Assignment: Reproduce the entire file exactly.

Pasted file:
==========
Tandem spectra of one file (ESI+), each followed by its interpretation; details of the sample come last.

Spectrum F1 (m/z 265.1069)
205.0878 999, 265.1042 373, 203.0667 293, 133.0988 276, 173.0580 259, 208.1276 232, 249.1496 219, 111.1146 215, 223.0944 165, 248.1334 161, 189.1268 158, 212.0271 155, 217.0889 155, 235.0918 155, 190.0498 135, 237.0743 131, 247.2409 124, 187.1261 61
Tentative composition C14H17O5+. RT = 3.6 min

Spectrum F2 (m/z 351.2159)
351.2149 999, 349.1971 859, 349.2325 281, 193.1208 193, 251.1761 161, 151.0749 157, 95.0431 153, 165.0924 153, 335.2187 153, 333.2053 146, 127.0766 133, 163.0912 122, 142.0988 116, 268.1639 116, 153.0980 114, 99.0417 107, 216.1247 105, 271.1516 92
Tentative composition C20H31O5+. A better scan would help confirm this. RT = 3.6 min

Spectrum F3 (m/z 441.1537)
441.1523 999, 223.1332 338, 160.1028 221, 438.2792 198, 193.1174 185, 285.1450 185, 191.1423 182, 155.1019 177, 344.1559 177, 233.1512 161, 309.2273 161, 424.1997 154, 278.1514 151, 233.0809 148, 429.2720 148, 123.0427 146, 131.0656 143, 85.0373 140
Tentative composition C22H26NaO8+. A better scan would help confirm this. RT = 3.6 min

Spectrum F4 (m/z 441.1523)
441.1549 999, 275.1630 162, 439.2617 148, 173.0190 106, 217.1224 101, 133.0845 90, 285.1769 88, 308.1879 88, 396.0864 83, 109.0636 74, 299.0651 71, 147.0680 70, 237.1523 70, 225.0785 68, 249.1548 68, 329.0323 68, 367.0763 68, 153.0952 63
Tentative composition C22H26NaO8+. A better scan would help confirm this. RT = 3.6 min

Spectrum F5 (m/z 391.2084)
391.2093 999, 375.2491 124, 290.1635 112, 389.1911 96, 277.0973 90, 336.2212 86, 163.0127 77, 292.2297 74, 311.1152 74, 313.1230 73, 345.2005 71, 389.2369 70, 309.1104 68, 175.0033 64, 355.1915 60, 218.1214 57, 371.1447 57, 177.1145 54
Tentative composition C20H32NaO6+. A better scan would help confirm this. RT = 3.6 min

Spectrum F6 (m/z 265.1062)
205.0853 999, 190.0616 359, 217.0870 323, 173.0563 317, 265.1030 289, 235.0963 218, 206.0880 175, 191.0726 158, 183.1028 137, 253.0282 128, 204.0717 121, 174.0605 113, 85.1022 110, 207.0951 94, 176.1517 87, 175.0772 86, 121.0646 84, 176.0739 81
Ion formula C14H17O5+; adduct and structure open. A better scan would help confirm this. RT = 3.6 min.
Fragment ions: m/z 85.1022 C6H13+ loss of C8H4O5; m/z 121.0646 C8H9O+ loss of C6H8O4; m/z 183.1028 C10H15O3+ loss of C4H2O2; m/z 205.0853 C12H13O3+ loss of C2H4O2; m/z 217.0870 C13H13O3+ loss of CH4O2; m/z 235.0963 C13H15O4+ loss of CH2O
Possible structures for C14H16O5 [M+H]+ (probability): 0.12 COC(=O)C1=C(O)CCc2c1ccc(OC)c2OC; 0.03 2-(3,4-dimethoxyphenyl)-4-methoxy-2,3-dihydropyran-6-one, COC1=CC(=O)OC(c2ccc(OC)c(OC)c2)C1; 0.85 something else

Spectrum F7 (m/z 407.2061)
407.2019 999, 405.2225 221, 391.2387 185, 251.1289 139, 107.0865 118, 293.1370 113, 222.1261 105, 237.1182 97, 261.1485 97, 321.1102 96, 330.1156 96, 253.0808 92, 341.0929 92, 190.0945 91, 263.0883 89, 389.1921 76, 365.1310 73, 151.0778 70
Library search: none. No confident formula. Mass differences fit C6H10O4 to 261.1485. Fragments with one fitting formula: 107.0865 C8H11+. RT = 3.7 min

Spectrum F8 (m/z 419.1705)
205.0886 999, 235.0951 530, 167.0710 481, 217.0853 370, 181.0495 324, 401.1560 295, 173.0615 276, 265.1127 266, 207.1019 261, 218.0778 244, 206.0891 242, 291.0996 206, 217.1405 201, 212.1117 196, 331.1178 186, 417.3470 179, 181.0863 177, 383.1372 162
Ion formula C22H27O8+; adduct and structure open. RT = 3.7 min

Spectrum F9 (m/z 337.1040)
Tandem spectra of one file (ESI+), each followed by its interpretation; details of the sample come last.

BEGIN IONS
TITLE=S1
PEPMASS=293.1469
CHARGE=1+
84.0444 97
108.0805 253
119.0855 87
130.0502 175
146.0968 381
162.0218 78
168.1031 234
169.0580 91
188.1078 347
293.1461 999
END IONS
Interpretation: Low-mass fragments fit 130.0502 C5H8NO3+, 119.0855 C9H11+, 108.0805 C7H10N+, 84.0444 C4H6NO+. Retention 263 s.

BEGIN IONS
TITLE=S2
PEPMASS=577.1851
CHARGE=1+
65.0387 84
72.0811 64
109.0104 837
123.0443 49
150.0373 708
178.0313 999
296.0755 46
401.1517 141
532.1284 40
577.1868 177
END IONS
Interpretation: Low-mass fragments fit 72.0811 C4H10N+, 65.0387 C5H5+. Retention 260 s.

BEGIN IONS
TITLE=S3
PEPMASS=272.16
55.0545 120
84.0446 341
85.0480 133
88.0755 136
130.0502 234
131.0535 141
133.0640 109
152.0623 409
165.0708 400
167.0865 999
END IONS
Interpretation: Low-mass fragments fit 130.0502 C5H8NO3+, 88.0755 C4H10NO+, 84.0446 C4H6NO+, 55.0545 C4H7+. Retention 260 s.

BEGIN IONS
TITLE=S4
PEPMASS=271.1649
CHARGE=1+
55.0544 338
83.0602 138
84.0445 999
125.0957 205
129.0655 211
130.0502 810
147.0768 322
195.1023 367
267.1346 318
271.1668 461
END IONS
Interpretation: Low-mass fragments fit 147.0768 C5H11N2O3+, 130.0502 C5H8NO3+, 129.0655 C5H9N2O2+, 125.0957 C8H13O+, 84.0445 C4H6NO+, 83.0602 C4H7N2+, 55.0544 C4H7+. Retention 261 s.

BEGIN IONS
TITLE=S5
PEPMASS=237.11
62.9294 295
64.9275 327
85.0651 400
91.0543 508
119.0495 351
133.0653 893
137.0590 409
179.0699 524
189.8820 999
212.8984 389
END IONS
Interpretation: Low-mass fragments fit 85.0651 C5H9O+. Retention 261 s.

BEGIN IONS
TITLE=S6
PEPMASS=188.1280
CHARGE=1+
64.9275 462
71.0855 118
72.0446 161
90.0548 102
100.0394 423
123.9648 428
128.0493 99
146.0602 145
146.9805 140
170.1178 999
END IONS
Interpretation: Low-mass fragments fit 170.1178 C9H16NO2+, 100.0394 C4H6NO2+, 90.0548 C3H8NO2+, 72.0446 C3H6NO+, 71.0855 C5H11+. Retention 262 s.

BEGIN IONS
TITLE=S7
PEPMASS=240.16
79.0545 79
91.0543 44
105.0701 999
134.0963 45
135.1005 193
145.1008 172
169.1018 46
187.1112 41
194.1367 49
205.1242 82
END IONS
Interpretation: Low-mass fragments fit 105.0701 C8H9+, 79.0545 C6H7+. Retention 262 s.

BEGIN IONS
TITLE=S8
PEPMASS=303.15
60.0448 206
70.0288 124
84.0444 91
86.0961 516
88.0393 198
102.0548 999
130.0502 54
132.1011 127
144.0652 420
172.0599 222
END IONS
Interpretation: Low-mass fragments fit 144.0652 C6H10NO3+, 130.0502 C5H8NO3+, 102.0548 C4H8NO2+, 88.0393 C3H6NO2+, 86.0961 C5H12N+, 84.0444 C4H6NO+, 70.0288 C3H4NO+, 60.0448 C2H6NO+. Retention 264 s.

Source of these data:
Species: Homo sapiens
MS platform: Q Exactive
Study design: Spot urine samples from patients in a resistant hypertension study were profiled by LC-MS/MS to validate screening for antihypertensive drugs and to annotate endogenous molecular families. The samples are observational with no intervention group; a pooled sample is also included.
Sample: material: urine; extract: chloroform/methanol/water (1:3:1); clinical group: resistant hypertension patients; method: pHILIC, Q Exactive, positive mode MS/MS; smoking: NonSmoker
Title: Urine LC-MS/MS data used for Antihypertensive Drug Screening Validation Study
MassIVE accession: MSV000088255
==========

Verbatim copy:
Tandem spectra of one file (ESI+), each followed by its interpretation; details of the sample come last.

Spectrum F1 (m/z 265.1069)
205.0878 999, 265.1042 373, 203.0667 293, 133.0988 276, 173.0580 259, 208.1276 232, 249.1496 219, 111.1146 215, 223.0944 165, 248.1334 161, 189.1268 158, 212.0271 155, 217.0889 155, 235.0918 155, 190.0498 135, 237.0743 131, 247.2409 124, 187.1261 61
Tentative composition C14H17O5+. RT = 3.6 min

Spectrum F2 (m/z 351.2159)
351.2149 999, 349.1971 859, 349.2325 281, 193.1208 193, 251.1761 161, 151.0749 157, 95.0431 153, 165.0924 153, 335.2187 153, 333.2053 146, 127.0766 133, 163.0912 122, 142.0988 116, 268.1639 116, 153.0980 114, 99.0417 107, 216.1247 105, 271.1516 92
Tentative composition C20H31O5+. A better scan would help confirm this. RT = 3.6 min

Spectrum F3 (m/z 441.1537)
441.1523 999, 223.1332 338, 160.1028 221, 438.2792 198, 193.1174 185, 285.1450 185, 191.1423 182, 155.1019 177, 344.1559 177, 233.1512 161, 309.2273 161, 424.1997 154, 278.1514 151, 233.0809 148, 429.2720 148, 123.0427 146, 131.0656 143, 85.0373 140
Tentative composition C22H26NaO8+. A better scan would help confirm this. RT = 3.6 min

Spectrum F4 (m/z 441.1523)
441.1549 999, 275.1630 162, 439.2617 148, 173.0190 106, 217.1224 101, 133.0845 90, 285.1769 88, 308.1879 88, 396.0864 83, 109.0636 74, 299.0651 71, 147.0680 70, 237.1523 70, 225.0785 68, 249.1548 68, 329.0323 68, 367.0763 68, 153.0952 63
Tentative composition C22H26NaO8+. A better scan would help confirm this. RT = 3.6 min

Spectrum F5 (m/z 391.2084)
391.2093 999, 375.2491 124, 290.1635 112, 389.1911 96, 277.0973 90, 336.2212 86, 163.0127 77, 292.2297 74, 311.1152 74, 313.1230 73, 345.2005 71, 389.2369 70, 309.1104 68, 175.0033 64, 355.1915 60, 218.1214 57, 371.1447 57, 177.1145 54
Tentative composition C20H32NaO6+. A better scan would help confirm this. RT = 3.6 min

Spectrum F6 (m/z 265.1062)
205.0853 999, 190.0616 359, 217.0870 323, 173.0563 317, 265.1030 289, 235.0963 218, 206.0880 175, 191.0726 158, 183.1028 137, 253.0282 128, 204.0717 121, 174.0605 113, 85.1022 110, 207.0951 94, 176.1517 87, 175.0772 86, 121.0646 84, 176.0739 81
Ion formula C14H17O5+; adduct and structure open. A better scan would help confirm this. RT = 3.6 min.
Fragment ions: m/z 85.1022 C6H13+ loss of C8H4O5; m/z 121.0646 C8H9O+ loss of C6H8O4; m/z 183.1028 C10H15O3+ loss of C4H2O2; m/z 205.0853 C12H13O3+ loss of C2H4O2; m/z 217.0870 C13H13O3+ loss of CH4O2; m/z 235.0963 C13H15O4+ loss of CH2O
Possible structures for C14H16O5 [M+H]+ (probability): 0.12 COC(=O)C1=C(O)CCc2c1ccc(OC)c2OC; 0.03 2-(3,4-dimethoxyphenyl)-4-methoxy-2,3-dihydropyran-6-one, COC1=CC(=O)OC(c2ccc(OC)c(OC)c2)C1; 0.85 something else

Spectrum F7 (m/z 407.2061)
407.2019 999, 405.2225 221, 391.2387 185, 251.1289 139, 107.0865 118, 293.1370 113, 222.1261 105, 237.1182 97, 261.1485 97, 321.1102 96, 330.1156 96, 253.0808 92, 341.0929 92, 190.0945 91, 263.0883 89, 389.1921 76, 365.1310 73, 151.0778 70
Library search: none. No confident formula. Mass differences fit C6H10O4 to 261.1485. Fragments with one fitting formula: 107.0865 C8H11+. RT = 3.7 min

Spectrum F8 (m/z 419.1705)
205.0886 999, 235.0951 530, 167.0710 481, 217.0853 370, 181.0495 324, 401.1560 295, 173.0615 276, 265.1127 266, 207.1019 261, 218.0778 244, 206.0891 242, 291.0996 206, 217.1405 201, 212.1117 196, 331.1178 186, 417.3470 179, 181.0863 177, 383.1372 162
Ion formula C22H27O8+; adduct and structure open. RT = 3.7 min

Spectrum F9 (m/z 337.1040)
Tandem spectra of one file (ESI+), each followed by its interpretation; details of the sample come last.

BEGIN IONS
TITLE=S1
PEPMASS=293.1469
CHARGE=1+
84.0444 97
108.0805 253
119.0855 87
130.0502 175
146.0968 381
162.0218 78
168.1031 234
169.0580 91
188.1078 347
293.1461 999
END IONS
Interpretation: Low-mass fragments fit 130.0502 C5H8NO3+, 119.0855 C9H11+, 108.0805 C7H10N+, 84.0444 C4H6NO+. Retention 263 s.

BEGIN IONS
TITLE=S2
PEPMASS=577.1851
CHARGE=1+
65.0387 84
72.0811 64
109.0104 837
123.0443 49
150.0373 708
178.0313 999
296.0755 46
401.1517 141
532.1284 40
577.1868 177
END IONS
Interpretation: Low-mass fragments fit 72.0811 C4H10N+, 65.0387 C5H5+. Retention 260 s.

BEGIN IONS
TITLE=S3
PEPMASS=272.16
55.0545 120
84.0446 341
85.0480 133
88.0755 136
130.0502 234
131.0535 141
133.0640 109
152.0623 409
165.0708 400
167.0865 999
END IONS
Interpretation: Low-mass fragments fit 130.0502 C5H8NO3+, 88.0755 C4H10NO+, 84.0446 C4H6NO+, 55.0545 C4H7+. Retention 260 s.

BEGIN IONS
TITLE=S4
PEPMASS=271.1649
CHARGE=1+
55.0544 338
83.0602 138
84.0445 999
125.0957 205
129.0655 211
130.0502 810
147.0768 322
195.1023 367
267.1346 318
271.1668 461
END IONS
Interpretation: Low-mass fragments fit 147.0768 C5H11N2O3+, 130.0502 C5H8NO3+, 129.0655 C5H9N2O2+, 125.0957 C8H13O+, 84.0445 C4H6NO+, 83.0602 C4H7N2+, 55.0544 C4H7+. Retention 261 s.

BEGIN IONS
TITLE=S5
PEPMASS=237.11
62.9294 295
64.9275 327
85.0651 400
91.0543 508
119.0495 351
133.0653 893
137.0590 409
179.0699 524
189.8820 999
212.8984 389
END IONS
Interpretation: Low-mass fragments fit 85.0651 C5H9O+. Retention 261 s.

BEGIN IONS
TITLE=S6
PEPMASS=188.1280
CHARGE=1+
64.9275 462
71.0855 118
72.0446 161
90.0548 102
100.0394 423
123.9648 428
128.0493 99
146.0602 145
146.9805 140
170.1178 999
END IONS
Interpretation: Low-mass fragments fit 170.1178 C9H16NO2+, 100.0394 C4H6NO2+, 90.0548 C3H8NO2+, 72.0446 C3H6NO+, 71.0855 C5H11+. Retention 262 s.

BEGIN IONS
TITLE=S7
PEPMASS=240.16
79.0545 79
91.0543 44
105.0701 999
134.0963 45
135.1005 193
145.1008 172
169.1018 46
187.1112 41
194.1367 49
205.1242 82
END IONS
Interpretation: Low-mass fragments fit 105.0701 C8H9+, 79.0545 C6H7+. Retention 262 s.

BEGIN IONS
TITLE=S8
PEPMASS=303.15
60.0448 206
70.0288 124
84.0444 91
86.0961 516
88.0393 198
102.0548 999
130.0502 54
132.1011 127
144.0652 420
172.0599 222
END IONS
Interpretation: Low-mass fragments fit 144.0652 C6H10NO3+, 130.0502 C5H8NO3+, 102.0548 C4H8NO2+, 88.0393 C3H6NO2+, 86.0961 C5H12N+, 84.0444 C4H6NO+, 70.0288 C3H4NO+, 60.0448 C2H6NO+. Retention 264 s.

Source of these data:
Species: Homo sapiens
MS platform: Q Exactive
Study design: Spot urine samples from patients in a resistant hypertension study were profiled by LC-MS/MS to validate screening for antihypertensive drugs and to annotate endogenous molecular families. The samples are observational with no intervention group; a pooled sample is also included.
Sample: material: urine; extract: chloroform/methanol/water (1:3:1); clinical group: resistant hypertension patients; method: pHILIC, Q Exactive, positive mode MS/MS; smoking: NonSmoker
Title: Urine LC-MS/MS data used for Antihypertensive Drug Screening Validation Study
MassIVE accession: MSV000088255